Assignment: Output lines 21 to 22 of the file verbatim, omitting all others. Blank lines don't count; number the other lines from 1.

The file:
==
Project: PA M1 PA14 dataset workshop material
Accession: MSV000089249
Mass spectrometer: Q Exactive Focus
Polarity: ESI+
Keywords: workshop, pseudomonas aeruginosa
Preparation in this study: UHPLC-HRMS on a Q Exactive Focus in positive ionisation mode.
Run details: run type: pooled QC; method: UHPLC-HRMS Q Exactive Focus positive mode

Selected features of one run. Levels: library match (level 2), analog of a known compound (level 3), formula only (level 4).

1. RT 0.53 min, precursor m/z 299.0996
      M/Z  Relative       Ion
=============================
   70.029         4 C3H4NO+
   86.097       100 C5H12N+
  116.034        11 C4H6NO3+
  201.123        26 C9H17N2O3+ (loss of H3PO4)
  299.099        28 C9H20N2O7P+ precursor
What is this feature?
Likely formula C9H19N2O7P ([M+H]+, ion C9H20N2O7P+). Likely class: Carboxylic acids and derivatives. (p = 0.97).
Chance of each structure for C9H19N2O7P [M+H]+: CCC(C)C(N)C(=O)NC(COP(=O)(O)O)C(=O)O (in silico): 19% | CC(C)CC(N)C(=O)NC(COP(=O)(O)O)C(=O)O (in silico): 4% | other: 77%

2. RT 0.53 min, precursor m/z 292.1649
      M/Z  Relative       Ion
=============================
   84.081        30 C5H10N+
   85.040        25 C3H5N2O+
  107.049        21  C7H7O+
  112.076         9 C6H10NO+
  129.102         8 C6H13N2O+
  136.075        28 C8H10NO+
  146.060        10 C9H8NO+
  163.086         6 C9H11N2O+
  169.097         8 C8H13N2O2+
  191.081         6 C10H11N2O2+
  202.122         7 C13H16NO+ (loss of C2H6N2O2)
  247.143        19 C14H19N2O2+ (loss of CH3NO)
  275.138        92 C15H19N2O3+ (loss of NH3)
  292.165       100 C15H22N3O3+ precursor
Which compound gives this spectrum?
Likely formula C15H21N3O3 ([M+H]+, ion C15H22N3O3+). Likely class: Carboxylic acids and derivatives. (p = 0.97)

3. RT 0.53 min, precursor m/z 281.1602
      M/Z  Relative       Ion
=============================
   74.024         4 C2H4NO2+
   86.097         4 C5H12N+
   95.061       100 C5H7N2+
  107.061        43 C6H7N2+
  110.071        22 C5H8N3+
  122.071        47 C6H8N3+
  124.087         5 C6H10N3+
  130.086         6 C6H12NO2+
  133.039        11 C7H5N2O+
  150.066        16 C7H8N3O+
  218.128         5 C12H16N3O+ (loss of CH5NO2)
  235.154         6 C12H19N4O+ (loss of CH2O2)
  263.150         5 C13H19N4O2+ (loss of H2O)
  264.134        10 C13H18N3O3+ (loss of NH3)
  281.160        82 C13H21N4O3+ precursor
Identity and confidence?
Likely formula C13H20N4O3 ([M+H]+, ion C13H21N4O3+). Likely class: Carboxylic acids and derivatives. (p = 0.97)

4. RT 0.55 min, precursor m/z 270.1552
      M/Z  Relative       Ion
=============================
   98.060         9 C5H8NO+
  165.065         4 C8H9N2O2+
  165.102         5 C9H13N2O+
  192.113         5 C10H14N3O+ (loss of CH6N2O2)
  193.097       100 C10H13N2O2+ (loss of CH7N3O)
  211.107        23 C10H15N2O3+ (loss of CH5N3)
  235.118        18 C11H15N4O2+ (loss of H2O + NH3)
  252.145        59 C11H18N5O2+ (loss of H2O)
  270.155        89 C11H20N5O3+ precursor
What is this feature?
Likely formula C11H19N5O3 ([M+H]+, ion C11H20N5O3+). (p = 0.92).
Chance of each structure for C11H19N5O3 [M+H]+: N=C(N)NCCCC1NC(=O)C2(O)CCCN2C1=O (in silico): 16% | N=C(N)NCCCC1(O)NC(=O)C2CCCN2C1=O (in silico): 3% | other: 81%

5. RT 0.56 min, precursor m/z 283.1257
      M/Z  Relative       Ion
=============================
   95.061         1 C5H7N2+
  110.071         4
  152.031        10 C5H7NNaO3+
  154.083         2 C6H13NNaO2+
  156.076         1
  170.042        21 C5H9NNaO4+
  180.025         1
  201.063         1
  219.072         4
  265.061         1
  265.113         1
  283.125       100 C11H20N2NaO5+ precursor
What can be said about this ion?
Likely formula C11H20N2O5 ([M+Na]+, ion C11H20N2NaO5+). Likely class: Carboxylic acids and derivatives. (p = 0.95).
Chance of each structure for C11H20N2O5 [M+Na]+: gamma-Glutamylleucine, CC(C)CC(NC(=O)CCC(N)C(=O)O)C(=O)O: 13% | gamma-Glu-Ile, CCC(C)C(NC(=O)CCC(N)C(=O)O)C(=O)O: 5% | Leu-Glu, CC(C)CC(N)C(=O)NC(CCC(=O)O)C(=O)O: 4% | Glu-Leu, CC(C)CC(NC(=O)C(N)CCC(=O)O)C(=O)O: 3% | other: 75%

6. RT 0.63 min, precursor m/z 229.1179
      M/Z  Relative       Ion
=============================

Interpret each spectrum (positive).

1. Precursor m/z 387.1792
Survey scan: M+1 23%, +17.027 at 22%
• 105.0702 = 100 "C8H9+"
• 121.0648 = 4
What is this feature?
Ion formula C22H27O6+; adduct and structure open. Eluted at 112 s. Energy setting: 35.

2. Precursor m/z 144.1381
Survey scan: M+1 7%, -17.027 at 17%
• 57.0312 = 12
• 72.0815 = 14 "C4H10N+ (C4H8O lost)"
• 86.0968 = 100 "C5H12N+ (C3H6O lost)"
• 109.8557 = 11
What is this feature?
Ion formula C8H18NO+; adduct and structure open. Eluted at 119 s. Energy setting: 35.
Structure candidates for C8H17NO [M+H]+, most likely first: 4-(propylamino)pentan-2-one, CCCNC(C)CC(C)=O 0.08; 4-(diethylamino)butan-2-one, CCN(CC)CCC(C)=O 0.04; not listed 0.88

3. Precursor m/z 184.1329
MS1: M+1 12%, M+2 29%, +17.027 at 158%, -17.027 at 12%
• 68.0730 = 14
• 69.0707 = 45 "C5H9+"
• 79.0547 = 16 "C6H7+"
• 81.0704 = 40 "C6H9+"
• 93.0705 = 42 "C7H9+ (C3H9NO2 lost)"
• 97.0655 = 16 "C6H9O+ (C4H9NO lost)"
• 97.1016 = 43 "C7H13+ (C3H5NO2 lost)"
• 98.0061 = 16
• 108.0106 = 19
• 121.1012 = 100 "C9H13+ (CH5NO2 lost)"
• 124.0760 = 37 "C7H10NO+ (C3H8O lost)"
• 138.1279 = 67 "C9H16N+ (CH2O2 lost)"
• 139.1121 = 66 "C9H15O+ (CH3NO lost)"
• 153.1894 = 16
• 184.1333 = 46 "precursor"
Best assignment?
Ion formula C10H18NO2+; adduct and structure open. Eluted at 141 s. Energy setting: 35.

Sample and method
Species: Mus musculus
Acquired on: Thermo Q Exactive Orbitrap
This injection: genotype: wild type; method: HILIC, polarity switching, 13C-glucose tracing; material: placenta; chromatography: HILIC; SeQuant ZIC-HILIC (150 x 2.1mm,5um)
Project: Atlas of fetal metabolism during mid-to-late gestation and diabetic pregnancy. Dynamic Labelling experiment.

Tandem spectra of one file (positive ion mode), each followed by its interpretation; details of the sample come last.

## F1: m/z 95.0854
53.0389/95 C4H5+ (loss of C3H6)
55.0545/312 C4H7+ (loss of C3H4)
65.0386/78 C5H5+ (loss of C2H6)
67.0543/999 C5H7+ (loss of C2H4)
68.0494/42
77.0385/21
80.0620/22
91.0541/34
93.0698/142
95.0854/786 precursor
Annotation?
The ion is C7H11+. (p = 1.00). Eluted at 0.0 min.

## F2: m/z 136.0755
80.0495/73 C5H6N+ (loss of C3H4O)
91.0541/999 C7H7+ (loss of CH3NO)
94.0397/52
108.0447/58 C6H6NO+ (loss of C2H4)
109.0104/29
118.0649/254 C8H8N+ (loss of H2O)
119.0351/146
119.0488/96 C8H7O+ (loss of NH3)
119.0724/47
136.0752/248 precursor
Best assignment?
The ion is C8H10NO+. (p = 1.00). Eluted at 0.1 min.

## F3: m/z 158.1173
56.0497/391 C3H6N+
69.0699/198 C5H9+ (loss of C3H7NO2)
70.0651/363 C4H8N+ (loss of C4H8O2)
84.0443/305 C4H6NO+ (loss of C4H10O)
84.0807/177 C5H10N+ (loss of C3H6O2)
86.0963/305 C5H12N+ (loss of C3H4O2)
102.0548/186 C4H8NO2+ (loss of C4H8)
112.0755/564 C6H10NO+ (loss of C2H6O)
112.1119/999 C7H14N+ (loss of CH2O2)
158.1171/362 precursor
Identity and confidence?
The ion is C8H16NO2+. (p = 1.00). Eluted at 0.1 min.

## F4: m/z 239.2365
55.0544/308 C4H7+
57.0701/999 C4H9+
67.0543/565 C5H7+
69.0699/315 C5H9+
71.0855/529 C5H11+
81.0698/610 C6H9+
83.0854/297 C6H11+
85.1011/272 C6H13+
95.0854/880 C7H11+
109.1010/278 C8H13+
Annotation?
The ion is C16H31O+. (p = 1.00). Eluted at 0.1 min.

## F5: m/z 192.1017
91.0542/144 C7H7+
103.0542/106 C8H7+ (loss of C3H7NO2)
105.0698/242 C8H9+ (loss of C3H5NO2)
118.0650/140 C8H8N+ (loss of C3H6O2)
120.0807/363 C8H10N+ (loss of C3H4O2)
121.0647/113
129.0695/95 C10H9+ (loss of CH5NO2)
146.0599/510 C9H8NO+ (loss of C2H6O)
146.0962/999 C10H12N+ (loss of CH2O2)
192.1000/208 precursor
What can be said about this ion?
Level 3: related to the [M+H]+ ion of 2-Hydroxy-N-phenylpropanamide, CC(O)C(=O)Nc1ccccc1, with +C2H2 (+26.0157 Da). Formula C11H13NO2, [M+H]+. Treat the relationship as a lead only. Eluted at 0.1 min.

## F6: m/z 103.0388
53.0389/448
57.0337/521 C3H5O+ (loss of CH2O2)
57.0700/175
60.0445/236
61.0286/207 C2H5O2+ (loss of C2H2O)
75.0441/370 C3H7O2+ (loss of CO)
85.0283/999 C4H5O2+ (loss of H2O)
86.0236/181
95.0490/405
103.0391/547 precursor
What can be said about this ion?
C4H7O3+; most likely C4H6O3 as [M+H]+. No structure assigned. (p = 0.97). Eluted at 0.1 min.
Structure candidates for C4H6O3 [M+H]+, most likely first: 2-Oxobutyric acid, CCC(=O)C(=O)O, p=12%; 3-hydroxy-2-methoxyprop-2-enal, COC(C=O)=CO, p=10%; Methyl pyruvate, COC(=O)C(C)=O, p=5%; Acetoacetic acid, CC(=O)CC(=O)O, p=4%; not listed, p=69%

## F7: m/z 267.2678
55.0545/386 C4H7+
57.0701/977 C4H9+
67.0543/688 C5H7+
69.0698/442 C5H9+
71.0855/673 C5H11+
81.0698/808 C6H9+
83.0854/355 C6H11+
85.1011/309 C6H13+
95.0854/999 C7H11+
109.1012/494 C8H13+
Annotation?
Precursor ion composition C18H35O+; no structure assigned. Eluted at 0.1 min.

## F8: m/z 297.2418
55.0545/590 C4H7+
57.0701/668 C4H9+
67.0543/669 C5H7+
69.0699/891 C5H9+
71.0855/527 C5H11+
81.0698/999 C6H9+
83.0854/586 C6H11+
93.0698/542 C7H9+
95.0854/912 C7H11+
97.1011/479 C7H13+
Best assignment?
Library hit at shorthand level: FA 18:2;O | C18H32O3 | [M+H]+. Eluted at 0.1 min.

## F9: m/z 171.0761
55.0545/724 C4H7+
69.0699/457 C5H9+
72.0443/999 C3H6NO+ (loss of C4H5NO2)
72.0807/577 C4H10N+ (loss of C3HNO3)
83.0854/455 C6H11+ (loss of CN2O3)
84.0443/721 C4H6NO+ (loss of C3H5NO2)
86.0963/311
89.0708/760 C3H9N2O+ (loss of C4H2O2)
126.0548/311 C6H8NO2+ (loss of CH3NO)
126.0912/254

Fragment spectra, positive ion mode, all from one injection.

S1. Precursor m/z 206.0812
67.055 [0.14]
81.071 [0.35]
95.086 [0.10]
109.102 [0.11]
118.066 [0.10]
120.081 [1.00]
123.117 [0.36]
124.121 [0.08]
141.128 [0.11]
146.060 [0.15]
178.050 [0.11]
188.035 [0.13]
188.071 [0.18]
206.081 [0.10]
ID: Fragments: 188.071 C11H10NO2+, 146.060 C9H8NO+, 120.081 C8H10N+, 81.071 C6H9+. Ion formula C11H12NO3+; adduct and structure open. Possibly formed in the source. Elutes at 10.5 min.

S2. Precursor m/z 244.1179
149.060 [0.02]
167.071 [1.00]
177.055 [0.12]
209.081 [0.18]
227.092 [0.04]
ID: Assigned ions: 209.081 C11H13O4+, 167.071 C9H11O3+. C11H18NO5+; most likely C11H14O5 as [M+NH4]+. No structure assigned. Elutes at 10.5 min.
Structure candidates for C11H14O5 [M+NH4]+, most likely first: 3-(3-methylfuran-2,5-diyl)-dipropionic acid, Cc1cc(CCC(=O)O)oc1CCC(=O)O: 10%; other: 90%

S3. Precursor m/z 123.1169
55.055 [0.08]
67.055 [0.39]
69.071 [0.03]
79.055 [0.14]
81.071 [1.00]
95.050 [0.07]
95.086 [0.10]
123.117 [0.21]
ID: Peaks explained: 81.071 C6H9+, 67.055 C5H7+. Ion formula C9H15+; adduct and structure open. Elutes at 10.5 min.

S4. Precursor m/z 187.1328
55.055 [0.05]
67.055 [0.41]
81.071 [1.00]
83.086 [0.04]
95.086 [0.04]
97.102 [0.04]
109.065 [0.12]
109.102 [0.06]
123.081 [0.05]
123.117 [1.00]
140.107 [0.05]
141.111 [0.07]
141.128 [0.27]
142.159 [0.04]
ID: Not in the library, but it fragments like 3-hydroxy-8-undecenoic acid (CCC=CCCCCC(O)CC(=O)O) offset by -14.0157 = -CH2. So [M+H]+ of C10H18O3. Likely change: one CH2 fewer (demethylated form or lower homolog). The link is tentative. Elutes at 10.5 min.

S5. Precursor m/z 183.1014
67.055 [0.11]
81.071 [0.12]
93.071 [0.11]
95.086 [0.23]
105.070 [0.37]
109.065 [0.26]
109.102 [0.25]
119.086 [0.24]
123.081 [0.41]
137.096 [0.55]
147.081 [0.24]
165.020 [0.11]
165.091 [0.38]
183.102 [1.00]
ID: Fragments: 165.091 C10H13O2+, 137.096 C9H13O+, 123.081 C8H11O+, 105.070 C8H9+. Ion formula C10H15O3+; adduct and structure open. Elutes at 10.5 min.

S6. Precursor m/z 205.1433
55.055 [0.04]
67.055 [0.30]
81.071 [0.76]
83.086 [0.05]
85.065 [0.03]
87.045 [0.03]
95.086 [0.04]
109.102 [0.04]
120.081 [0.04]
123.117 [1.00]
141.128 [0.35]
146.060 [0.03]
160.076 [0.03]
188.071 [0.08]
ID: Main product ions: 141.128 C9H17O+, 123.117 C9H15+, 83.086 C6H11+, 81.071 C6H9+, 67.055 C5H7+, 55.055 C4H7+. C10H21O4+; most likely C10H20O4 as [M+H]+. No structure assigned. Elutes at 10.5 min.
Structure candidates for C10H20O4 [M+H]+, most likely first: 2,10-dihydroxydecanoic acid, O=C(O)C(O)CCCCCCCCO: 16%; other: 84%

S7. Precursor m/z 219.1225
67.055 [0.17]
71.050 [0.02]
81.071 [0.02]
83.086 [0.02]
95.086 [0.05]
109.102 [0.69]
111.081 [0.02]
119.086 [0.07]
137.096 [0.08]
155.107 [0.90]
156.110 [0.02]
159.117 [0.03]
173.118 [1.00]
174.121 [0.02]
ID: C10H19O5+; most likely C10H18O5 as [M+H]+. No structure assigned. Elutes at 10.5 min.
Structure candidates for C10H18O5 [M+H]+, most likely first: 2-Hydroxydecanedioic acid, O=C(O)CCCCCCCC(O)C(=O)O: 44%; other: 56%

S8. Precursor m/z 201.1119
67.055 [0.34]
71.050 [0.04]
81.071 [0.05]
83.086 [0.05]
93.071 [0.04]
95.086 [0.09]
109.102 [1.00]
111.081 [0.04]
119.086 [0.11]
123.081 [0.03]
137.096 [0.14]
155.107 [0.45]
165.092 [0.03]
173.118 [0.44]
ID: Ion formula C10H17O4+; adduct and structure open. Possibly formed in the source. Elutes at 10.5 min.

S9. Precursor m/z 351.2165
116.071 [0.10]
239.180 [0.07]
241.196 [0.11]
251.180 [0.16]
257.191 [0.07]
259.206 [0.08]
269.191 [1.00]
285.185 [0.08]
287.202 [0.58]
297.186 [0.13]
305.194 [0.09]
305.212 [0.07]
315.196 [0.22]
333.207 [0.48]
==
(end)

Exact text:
      M/Z  Relative       Ion
=============================